I've already discussed many details of The Magic Fish, but something you might be wondering is how exactly this all comes together. And to explain that, I need to discuss this book's art. Author/illustrator Trung Le Nguyen has a gorgeous art style that is all his own. Describing it is an exercise in contrasts: it is immensely detailed except when it is casual and adorable, it conveys stability (like a snapshot) except when it conveys motion, it looks nothing like any other art style but readers of other graphic novels will feel right at home with it...I could go on, but I realize none of those sentences have any meaning to you, so please just go to the Amazon page and look at the example images. One thing I can say confidently is that there is a unique emphasis on parallel lines (especially with people's hair), which is an aesthetically pleasing detail. The Magic Fish's pages are essentially color-coded (hooray for neat freaks like me!): Tiến and Helen's story in the present day is drawn with a reddish-pink color ("watermelon" would be the best descriptor), Helen's memories from the past are drawn in an ochre-yellow color, and the fairy tales (except for a few accented objects) are drawn in deep indigo. The colors give each story its own unique feel while also making them easy to distinguish, thus preventing a lot of the confusion you might expect from a book with five stories (although I should say, the three fairy tales are told in sequence, one after another, so you don't have to juggle all of their details in your mind at once).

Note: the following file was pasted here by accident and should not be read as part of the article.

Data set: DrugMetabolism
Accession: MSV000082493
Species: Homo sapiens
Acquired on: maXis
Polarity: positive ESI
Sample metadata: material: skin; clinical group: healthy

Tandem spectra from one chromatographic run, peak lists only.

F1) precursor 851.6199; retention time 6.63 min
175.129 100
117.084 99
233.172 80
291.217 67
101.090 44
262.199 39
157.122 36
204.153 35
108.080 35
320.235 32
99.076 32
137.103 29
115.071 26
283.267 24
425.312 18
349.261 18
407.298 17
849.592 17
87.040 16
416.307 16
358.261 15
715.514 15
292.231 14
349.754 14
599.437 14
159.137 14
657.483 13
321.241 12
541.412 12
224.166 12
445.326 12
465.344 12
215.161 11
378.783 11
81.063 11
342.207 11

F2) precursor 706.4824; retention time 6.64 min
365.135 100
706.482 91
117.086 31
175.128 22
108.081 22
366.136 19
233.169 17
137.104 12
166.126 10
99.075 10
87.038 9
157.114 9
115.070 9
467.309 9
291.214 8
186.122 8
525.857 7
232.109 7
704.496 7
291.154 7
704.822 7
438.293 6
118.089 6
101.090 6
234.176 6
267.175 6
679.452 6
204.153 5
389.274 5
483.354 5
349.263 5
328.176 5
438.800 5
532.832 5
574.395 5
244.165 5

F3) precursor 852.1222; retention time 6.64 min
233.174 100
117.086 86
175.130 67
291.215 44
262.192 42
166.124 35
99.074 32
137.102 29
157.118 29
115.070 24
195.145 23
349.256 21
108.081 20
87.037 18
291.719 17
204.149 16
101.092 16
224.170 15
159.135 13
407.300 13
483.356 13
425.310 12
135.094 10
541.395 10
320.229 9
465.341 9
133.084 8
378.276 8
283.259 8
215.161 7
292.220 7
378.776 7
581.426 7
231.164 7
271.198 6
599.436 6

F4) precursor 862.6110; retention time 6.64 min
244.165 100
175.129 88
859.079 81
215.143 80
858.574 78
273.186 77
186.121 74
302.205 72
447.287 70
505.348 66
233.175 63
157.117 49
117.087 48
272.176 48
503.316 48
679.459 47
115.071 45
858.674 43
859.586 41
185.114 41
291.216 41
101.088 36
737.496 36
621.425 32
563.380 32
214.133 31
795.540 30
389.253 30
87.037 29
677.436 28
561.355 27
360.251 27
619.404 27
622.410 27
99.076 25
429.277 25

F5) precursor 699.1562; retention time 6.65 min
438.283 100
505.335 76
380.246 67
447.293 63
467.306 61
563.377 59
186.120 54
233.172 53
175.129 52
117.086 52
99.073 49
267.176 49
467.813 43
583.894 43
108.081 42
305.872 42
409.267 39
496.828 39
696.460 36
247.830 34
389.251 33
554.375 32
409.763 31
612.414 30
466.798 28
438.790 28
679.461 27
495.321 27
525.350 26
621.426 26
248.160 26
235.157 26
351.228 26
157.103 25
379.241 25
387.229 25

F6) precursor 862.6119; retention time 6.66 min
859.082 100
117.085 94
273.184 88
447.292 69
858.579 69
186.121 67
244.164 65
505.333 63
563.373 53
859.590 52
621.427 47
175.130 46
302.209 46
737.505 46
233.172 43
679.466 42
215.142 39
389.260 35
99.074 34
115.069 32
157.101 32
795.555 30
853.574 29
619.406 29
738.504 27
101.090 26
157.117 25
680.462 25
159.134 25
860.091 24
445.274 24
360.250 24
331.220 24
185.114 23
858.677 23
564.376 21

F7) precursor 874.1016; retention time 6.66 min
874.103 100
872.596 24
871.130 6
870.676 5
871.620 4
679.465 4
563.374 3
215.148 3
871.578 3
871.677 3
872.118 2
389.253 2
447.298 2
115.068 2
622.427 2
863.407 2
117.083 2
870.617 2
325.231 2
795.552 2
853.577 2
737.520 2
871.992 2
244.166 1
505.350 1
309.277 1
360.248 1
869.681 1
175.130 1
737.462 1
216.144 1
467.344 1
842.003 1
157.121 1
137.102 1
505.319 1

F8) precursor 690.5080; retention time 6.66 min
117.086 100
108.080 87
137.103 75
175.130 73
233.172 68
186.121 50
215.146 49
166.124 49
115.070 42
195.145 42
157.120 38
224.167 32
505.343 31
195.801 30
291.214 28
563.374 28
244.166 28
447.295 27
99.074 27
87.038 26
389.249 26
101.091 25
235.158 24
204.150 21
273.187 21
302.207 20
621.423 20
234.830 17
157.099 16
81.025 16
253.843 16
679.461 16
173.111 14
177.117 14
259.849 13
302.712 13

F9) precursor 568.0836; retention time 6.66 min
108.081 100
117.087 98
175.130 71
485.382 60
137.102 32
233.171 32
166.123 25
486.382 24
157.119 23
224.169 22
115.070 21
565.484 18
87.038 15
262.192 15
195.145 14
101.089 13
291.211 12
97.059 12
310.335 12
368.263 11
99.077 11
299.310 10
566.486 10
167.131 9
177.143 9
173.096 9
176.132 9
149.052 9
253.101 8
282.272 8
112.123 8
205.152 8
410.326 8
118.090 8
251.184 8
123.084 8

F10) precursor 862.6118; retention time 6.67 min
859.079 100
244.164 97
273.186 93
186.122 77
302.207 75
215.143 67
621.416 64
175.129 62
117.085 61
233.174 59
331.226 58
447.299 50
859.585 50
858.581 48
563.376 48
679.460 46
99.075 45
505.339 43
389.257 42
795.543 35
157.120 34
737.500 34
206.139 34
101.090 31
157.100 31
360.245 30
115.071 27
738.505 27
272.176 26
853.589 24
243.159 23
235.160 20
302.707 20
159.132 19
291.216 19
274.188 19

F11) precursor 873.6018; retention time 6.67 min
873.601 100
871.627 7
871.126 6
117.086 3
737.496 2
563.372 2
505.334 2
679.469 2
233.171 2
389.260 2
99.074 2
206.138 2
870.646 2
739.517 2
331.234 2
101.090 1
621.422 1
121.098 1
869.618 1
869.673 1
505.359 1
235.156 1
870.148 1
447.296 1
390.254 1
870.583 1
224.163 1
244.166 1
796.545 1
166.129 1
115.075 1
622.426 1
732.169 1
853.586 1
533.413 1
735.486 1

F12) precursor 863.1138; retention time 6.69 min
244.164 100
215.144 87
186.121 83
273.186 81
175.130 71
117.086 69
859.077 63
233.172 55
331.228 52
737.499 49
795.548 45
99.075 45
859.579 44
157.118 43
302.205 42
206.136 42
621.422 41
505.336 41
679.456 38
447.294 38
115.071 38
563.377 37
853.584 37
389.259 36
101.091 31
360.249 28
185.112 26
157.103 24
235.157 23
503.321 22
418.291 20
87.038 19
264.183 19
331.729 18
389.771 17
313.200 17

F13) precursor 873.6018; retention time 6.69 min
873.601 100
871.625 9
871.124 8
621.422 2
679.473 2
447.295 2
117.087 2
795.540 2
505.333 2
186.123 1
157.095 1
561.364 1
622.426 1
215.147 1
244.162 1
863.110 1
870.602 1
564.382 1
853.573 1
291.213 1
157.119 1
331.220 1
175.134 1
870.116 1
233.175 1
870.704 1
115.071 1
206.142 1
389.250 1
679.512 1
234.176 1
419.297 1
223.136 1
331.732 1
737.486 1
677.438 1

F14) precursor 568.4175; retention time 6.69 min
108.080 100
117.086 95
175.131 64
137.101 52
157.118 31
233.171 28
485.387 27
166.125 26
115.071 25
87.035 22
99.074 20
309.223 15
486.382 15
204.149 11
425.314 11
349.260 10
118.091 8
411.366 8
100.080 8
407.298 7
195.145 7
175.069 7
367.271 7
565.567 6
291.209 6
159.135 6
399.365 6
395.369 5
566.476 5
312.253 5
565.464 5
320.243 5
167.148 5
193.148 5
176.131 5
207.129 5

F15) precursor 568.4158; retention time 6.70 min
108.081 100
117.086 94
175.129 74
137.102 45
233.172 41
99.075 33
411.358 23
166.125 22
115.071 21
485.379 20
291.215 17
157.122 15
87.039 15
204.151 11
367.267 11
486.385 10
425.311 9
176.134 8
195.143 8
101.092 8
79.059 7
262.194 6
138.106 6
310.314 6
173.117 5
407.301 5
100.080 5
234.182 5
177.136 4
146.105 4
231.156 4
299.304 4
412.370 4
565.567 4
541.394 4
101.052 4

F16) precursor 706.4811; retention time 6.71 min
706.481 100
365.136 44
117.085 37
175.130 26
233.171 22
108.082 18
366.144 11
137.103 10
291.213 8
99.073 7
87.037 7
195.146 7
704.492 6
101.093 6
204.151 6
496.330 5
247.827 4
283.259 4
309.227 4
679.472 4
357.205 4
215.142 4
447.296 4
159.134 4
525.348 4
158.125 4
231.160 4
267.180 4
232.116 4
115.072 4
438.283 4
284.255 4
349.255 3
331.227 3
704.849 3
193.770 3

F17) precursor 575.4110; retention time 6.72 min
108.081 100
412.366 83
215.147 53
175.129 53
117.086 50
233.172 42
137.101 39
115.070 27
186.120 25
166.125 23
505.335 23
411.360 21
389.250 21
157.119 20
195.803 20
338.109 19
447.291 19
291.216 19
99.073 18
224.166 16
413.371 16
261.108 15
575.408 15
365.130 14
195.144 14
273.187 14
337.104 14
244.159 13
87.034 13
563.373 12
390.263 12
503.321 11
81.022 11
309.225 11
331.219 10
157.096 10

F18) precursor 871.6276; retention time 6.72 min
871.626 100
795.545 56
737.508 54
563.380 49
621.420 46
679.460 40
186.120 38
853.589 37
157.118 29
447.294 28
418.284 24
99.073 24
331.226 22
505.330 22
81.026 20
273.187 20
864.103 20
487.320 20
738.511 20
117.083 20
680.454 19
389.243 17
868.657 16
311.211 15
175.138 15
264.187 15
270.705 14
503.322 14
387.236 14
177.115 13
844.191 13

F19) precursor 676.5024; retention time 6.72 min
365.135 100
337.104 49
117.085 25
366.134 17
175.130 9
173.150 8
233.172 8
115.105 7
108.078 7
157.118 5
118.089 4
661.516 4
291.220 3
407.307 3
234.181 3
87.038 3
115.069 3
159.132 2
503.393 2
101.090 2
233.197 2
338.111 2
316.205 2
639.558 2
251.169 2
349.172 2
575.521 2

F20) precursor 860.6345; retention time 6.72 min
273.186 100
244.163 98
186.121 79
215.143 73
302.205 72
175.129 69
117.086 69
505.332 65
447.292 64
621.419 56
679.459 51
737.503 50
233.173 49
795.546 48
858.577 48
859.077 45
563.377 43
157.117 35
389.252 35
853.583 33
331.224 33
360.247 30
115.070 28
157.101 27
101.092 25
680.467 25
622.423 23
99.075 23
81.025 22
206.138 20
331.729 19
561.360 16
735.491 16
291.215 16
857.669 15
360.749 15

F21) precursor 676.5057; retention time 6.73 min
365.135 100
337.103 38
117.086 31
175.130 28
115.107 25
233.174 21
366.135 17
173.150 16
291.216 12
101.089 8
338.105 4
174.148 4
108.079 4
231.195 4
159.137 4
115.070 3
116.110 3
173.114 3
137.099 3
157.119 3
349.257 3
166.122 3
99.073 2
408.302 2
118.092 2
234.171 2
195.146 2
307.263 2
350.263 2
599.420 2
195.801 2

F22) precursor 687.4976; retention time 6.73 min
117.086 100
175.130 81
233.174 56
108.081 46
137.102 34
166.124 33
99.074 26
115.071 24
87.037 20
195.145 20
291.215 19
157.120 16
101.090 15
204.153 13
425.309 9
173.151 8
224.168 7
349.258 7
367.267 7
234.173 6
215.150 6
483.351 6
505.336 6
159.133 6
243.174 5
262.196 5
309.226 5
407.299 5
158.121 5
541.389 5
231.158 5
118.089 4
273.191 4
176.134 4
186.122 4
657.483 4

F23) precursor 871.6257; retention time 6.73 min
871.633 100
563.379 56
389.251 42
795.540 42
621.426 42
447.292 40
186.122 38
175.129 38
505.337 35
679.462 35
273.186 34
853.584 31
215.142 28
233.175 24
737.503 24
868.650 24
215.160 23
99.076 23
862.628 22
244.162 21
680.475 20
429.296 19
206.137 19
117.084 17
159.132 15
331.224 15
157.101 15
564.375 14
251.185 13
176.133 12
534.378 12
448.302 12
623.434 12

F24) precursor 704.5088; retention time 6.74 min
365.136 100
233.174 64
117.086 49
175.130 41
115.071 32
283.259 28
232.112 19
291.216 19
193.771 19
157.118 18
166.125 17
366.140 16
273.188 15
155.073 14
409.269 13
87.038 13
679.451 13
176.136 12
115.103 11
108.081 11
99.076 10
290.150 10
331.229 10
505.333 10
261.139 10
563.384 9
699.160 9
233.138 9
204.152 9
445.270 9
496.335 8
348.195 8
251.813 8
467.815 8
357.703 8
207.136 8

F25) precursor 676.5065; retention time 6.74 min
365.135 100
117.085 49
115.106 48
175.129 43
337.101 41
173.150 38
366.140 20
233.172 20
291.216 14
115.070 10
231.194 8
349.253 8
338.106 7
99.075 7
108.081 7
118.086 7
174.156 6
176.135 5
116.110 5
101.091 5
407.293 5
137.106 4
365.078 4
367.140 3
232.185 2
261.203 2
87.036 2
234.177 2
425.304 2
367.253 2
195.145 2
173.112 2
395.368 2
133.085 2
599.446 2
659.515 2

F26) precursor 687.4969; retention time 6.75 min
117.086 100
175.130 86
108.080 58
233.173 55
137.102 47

It's amazing that I have described so many amazing things about The Magic Fish and still not captured what makes it so utterly special. So I'll try one last time, ignoring your cries of "Please just end this review!" The Magic Fish deals with a lot of heavy topics, and it imbues each with plenty of depth and beauty. But it also distills them down to their barest essentials, not wasting any time on extraneous detail (after all, with five stories in 227 pages, you don't have much time to waste). This means that readers see the pain that both Tiến and Helen are feeling, but that it is never dwelled on. What is instead dwelled on are the feelings of joy, whether that joy is from family, friendships, or stories. This book is such a warm, uplifting book that, when I started reading it on Tuesday, I woke up in the middle of the night and was so full of joy and glee that this book existed and I was reading it that I was barely able to quiet my mind enough to go back to sleep! I have never felt as happy reading a book as I felt reading The Magic Fish: to be honest, I felt so happy that it was a bit disconcerting (it's rare to feel that much joy during 2020, after all). The Magic Fish isn't just a good book, and it isn't just a great book, and it isn't just a favorite book: it's a book that is so unique, so full of feeling, so daring, and so sweet that you didn't think its existence was even possible. Apparently it was possible, though, because it exists, and it is every bit as amazing as you could possibly hope. I am not going to ask you to read The Magic Fish, because it isn't optional: this book is now on your reading list (I have put it there by executive blogging power), and if you have at all gotten the message from this review, you should be as excited to read this book as I am for you all to read this book! Get your hopes up: for once, they will not be disappointed.